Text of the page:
Saturday, September 18, 2010

The Last Driver

With every “first” in a child’s career as an independent person-in-training comes a “last” for a parent; the first time a child takes his or her own shower without needing help with the water temp, the first time a child gets him or herself up in the morning, does his or her own laundry, prepares h/h own meal…etc. I know this can make us sad in those “where did the time go” moods, but when that happens, we need to think of the gains: child feels independent, parent gets to leave fewer tasks unfinished to tend to another one. It also helps to think of what is harder time-passing-wise, like accidentally wearing your readers into the bathroom when you’re not looking your best, face-wise.

When I was a tightly scheduled parent with to-do lists that had to be stapled together, who didn’t serve a meal during baseball/basketball/soccer season before 7:45 p.m., and who didn’t attempt to socialize before the weekend, I was not only unsentimental about anything I could off-load as the children grew up, I looked forward to it.

Until age-wise, they were ready to drive.

It’s like looking at a pre-verbal child and trying to imagine them speaking a whole sentence to visualize a fourteen or fifteen-year-old sitting earnestly behind the wheel with their ten-and-two hands. It’s astonishing. It’s not astonishing when you’re staring at the headlights of an oncoming eighteen-wheeler saying, “hug the right, HUG THE RIGHT!!” It’s astonishing later when you’re thanking God for making other drivers stay home so that when your child veered left explaining (incorrectly) “I have the right of way here,” you were not both in the paper the next day under a bad headline.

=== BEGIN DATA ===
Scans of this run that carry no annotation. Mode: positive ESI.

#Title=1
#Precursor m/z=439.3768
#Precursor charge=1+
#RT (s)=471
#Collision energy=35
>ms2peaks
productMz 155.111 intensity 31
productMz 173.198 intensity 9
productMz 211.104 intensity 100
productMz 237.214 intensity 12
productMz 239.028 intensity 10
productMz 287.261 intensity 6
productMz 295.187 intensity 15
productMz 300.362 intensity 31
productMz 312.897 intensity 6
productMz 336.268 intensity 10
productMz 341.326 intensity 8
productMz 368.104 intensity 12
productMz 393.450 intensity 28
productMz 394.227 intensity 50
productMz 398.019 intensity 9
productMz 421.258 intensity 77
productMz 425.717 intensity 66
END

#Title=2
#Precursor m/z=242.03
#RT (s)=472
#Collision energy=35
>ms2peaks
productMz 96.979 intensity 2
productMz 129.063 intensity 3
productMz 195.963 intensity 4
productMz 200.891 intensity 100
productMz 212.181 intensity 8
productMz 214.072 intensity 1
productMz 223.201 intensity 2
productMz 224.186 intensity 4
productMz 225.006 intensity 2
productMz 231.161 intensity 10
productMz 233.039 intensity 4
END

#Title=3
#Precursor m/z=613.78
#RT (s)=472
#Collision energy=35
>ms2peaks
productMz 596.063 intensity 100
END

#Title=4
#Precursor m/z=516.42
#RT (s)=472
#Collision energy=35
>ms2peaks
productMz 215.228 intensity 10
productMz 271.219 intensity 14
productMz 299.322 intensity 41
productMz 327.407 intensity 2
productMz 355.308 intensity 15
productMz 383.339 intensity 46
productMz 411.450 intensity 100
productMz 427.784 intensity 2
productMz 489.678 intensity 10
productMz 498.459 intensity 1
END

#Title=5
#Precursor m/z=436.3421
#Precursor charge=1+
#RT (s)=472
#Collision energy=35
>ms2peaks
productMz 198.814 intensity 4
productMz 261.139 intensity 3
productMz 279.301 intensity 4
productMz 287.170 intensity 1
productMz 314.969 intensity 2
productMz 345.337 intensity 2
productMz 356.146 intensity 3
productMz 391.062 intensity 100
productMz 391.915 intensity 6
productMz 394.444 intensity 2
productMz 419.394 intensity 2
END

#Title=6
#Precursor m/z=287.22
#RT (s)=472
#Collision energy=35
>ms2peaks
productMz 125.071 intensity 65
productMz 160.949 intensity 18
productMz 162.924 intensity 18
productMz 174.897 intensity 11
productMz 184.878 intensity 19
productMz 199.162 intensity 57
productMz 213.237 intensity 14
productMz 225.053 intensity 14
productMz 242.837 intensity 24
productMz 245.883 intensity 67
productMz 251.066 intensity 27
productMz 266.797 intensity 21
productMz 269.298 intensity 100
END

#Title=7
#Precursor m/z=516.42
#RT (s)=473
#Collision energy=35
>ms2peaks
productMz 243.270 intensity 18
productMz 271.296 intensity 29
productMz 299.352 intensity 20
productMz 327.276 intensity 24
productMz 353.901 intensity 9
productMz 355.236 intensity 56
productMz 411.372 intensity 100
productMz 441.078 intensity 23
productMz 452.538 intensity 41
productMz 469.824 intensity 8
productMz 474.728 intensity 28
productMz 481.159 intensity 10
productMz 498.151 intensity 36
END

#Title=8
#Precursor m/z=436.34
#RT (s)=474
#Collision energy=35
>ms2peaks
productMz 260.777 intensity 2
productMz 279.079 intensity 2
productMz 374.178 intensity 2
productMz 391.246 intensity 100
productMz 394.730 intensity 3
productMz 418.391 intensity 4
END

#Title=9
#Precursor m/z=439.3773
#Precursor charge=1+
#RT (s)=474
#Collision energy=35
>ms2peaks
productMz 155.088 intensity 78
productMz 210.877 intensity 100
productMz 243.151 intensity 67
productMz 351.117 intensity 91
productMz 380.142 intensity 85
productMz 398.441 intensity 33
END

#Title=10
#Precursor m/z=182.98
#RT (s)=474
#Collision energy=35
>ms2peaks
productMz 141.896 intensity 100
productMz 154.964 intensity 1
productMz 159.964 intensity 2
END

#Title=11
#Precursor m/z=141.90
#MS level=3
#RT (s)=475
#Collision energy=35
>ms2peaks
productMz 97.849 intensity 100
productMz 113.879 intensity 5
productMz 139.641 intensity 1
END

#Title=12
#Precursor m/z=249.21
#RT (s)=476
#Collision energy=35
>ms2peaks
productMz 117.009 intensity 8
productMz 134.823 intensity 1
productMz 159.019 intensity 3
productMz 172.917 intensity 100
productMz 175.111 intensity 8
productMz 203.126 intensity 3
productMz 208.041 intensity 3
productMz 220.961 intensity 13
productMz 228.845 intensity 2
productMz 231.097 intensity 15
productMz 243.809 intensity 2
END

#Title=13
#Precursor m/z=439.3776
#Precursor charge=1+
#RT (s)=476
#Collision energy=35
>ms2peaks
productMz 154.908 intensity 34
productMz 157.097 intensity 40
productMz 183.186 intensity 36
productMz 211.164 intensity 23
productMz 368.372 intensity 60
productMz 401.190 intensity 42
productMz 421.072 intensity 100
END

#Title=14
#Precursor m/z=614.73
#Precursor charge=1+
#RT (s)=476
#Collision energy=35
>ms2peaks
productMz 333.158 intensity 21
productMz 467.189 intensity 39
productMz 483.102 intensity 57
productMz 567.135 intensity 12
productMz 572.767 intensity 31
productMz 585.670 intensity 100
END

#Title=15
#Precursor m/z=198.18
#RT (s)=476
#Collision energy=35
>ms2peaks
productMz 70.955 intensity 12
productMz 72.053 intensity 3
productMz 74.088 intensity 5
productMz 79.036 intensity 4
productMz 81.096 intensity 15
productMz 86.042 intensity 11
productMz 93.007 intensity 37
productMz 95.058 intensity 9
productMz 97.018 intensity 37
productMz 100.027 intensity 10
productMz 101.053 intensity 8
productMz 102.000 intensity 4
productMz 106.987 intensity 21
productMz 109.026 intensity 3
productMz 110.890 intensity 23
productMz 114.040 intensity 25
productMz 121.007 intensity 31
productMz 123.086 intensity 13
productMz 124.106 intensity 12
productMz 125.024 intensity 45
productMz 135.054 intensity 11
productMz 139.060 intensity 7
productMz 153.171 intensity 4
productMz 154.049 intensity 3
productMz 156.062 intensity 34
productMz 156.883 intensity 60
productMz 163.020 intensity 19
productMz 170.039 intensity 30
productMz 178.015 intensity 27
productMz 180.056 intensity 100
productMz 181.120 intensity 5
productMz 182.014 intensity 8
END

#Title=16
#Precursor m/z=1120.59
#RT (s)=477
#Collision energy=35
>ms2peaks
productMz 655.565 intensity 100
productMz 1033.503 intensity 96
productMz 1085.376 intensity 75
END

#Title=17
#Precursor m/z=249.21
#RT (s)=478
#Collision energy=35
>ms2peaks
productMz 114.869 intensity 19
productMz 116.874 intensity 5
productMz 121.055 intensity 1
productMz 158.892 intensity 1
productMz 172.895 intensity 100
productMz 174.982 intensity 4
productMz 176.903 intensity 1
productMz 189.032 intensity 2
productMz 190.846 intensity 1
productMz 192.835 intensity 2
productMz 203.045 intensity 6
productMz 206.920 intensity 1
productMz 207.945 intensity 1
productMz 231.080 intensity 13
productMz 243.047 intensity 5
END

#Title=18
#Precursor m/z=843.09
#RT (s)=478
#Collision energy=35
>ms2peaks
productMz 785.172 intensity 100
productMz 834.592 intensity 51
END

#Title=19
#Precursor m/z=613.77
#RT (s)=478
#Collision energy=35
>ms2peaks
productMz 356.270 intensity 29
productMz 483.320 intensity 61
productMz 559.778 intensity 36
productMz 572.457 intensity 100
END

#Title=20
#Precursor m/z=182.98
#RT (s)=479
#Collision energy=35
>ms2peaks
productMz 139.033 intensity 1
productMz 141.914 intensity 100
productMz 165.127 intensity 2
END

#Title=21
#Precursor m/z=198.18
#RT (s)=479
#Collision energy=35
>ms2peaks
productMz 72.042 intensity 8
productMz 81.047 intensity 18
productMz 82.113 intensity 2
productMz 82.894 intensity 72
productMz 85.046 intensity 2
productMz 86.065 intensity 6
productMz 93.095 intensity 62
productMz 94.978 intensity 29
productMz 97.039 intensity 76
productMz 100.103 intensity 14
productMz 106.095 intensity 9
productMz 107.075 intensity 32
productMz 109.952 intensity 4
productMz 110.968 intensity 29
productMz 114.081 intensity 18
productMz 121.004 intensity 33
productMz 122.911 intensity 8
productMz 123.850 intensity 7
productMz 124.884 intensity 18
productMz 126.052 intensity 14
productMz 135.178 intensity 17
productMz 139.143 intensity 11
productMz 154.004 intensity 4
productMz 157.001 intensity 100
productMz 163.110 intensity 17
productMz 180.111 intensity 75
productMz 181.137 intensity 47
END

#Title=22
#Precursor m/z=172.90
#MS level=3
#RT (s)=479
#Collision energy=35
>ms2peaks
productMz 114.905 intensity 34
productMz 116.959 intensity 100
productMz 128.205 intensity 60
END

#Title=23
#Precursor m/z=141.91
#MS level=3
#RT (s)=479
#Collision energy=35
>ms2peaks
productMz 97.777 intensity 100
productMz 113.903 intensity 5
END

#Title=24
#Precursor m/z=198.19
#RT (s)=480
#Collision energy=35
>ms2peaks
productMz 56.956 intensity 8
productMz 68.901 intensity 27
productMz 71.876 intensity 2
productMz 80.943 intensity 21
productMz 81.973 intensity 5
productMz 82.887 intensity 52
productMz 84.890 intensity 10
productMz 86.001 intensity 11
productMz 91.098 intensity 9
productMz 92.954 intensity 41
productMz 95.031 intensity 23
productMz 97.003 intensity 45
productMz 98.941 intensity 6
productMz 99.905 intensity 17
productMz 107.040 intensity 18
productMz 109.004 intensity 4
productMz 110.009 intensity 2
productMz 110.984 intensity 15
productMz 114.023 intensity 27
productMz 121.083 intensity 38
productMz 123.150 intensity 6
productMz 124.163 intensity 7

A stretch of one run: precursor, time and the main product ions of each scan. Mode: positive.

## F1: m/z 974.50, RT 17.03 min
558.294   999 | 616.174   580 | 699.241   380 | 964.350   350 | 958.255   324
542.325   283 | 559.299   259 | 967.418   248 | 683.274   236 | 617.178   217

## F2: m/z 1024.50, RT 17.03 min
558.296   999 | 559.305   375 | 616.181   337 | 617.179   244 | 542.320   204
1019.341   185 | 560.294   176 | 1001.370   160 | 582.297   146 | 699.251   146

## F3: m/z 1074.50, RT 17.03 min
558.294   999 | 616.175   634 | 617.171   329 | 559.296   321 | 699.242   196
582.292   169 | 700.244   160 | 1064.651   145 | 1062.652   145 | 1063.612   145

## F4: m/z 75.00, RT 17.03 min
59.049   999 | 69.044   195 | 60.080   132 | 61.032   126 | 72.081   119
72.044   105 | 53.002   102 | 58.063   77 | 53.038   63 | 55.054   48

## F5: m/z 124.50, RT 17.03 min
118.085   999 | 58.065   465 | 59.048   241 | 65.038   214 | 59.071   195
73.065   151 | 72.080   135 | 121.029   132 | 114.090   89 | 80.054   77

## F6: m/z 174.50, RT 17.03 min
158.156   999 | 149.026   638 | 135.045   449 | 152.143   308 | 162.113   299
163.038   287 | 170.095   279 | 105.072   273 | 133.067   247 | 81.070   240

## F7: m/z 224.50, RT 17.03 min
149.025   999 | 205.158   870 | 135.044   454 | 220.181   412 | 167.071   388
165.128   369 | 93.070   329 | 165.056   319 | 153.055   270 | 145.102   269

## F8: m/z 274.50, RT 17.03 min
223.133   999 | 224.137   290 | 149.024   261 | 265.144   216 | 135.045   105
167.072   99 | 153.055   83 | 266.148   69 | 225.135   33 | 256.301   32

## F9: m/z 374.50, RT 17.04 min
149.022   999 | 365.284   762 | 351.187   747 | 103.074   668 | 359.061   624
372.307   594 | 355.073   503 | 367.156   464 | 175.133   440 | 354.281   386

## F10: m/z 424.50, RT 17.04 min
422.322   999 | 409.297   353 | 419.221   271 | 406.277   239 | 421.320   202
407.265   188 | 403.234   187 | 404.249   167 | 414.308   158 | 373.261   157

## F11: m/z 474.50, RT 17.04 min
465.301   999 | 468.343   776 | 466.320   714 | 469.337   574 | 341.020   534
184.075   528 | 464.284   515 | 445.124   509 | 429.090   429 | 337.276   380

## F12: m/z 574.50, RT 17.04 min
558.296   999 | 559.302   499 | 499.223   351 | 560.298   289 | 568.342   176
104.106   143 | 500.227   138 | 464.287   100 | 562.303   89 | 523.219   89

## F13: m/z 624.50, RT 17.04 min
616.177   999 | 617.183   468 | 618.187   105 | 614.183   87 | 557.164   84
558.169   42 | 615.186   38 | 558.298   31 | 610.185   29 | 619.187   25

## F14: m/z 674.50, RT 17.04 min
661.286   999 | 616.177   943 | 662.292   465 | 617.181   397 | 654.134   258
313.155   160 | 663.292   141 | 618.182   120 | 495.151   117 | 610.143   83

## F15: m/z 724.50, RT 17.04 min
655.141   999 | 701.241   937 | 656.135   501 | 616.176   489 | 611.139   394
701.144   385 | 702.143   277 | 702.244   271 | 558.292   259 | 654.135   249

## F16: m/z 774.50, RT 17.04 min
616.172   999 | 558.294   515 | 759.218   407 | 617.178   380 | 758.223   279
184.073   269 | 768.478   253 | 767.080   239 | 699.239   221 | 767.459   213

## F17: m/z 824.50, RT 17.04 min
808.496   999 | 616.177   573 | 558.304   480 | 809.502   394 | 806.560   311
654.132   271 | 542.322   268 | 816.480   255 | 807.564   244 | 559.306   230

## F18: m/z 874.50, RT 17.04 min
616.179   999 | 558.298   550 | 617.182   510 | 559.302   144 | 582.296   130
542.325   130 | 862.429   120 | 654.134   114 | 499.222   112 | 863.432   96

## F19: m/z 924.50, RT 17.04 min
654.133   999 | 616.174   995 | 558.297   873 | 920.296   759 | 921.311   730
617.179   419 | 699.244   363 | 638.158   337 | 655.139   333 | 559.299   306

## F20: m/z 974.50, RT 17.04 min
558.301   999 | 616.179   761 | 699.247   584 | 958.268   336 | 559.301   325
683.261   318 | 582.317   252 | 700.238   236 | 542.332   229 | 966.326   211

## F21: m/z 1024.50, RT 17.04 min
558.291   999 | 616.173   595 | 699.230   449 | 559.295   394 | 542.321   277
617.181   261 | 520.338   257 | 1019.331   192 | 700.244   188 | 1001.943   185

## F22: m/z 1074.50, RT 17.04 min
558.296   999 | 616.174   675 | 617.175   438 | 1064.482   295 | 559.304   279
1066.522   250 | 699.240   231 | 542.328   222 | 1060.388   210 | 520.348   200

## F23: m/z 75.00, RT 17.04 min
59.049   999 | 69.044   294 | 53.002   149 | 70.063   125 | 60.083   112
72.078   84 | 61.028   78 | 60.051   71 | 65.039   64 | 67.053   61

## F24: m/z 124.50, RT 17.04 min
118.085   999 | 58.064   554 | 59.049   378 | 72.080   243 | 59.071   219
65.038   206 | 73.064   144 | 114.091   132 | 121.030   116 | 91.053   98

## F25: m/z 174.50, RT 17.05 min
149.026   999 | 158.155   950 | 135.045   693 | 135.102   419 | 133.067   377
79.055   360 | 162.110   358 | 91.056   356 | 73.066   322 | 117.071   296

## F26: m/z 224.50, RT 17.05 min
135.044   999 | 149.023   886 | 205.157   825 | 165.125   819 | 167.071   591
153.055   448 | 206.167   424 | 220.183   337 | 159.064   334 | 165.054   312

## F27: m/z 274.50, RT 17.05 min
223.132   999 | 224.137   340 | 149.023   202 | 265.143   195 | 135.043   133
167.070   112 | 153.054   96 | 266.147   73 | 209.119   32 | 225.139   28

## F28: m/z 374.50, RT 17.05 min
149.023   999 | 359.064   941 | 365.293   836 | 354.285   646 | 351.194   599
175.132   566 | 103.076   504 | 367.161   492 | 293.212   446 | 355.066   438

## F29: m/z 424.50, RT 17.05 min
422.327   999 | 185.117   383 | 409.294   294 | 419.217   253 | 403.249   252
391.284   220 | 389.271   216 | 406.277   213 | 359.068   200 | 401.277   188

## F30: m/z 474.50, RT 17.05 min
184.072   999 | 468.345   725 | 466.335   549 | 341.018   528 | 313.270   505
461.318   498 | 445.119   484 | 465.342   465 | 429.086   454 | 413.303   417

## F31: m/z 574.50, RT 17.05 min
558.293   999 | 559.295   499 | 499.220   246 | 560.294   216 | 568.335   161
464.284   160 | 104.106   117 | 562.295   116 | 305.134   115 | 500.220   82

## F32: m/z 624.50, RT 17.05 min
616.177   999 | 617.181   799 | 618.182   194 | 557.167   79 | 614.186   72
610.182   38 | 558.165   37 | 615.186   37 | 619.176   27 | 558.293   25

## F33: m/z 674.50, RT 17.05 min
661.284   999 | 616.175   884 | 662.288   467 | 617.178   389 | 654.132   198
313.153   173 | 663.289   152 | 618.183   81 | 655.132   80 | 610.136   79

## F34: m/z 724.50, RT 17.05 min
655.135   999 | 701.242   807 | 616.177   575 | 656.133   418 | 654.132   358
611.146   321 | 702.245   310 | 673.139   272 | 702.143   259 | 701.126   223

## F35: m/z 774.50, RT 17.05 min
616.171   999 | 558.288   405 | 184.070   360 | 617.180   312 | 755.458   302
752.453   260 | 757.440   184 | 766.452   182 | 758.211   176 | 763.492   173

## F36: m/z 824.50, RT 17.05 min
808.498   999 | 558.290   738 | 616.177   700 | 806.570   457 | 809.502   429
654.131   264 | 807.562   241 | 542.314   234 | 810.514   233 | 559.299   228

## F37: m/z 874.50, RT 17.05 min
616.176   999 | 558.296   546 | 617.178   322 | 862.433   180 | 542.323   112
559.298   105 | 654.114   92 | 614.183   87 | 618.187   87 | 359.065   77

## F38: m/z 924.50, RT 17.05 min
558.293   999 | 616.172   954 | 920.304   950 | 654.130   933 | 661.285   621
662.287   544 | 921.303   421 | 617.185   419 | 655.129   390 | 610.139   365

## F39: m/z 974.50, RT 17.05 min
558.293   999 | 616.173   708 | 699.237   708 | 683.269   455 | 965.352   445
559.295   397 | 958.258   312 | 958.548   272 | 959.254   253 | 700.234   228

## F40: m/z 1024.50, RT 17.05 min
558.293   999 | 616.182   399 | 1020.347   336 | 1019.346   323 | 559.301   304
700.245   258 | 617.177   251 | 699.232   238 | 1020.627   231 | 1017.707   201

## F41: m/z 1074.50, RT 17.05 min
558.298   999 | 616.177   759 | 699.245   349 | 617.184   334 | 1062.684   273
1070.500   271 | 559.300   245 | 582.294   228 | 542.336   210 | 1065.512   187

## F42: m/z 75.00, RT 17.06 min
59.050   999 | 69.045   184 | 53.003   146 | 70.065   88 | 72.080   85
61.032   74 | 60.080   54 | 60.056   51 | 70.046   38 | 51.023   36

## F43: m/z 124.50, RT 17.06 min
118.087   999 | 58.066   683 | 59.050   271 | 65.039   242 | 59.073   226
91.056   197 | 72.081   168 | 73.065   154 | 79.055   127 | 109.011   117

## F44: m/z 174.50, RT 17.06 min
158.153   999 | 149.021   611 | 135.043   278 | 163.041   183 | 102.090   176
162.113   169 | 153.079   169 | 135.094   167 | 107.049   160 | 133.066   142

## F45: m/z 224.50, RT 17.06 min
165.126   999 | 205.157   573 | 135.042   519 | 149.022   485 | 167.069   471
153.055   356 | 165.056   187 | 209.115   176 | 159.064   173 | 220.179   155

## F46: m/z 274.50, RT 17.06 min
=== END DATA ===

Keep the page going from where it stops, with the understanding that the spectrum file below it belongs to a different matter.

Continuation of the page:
Forget rules of the road and passenger seat coaching. We are how we drive. If we’re careful, considerate people, we’re right-laners. If we overbook, and need more hours in the day, we speed. If we write fiction, we daydream and wonder how we got there as we shut off the engine. Sam is adorable and funny and smart and makes my day better just by getting up in the morning. He’s also a person who doesn’t pick up his room, leaves his dishes in the sink, takes care of too many last minute tasks in the morning and keeps his clothes on the floor next to an empty hamper. I imagined he’d be a careless, fast driver, too hurried to tend to the details.

It’s good to be wrong sometimes. Halfway through our second trip with Sam at the wheel, I realized we were talking like we do when I myself am at the wheel only with fewer near-catastrophes. He maneuvered past cyclists, he did not clip the side view mirror of a car parked three feet from the curb on a narrow road, he came to a complete stop to look in all directions when there was nobody in sight, he slowed past walkers. In the tight spots, he hummed to himself while he navigated his way through, a coping skill he developed long ago, at around the same time he wanted me to stop solving all his problems.

We are how we drive. So apparently, while I was picking up Sam’s room and loading the dishwasher and complaining about how I used to run a business before I became a maid that nobody appreciates, he was honing other skills – balance, pace, observation, perspective, control – all the Everything we need to stay alive on the road – and off.


  1. As is Sam. And his driving is what mine wants to be when it grows up.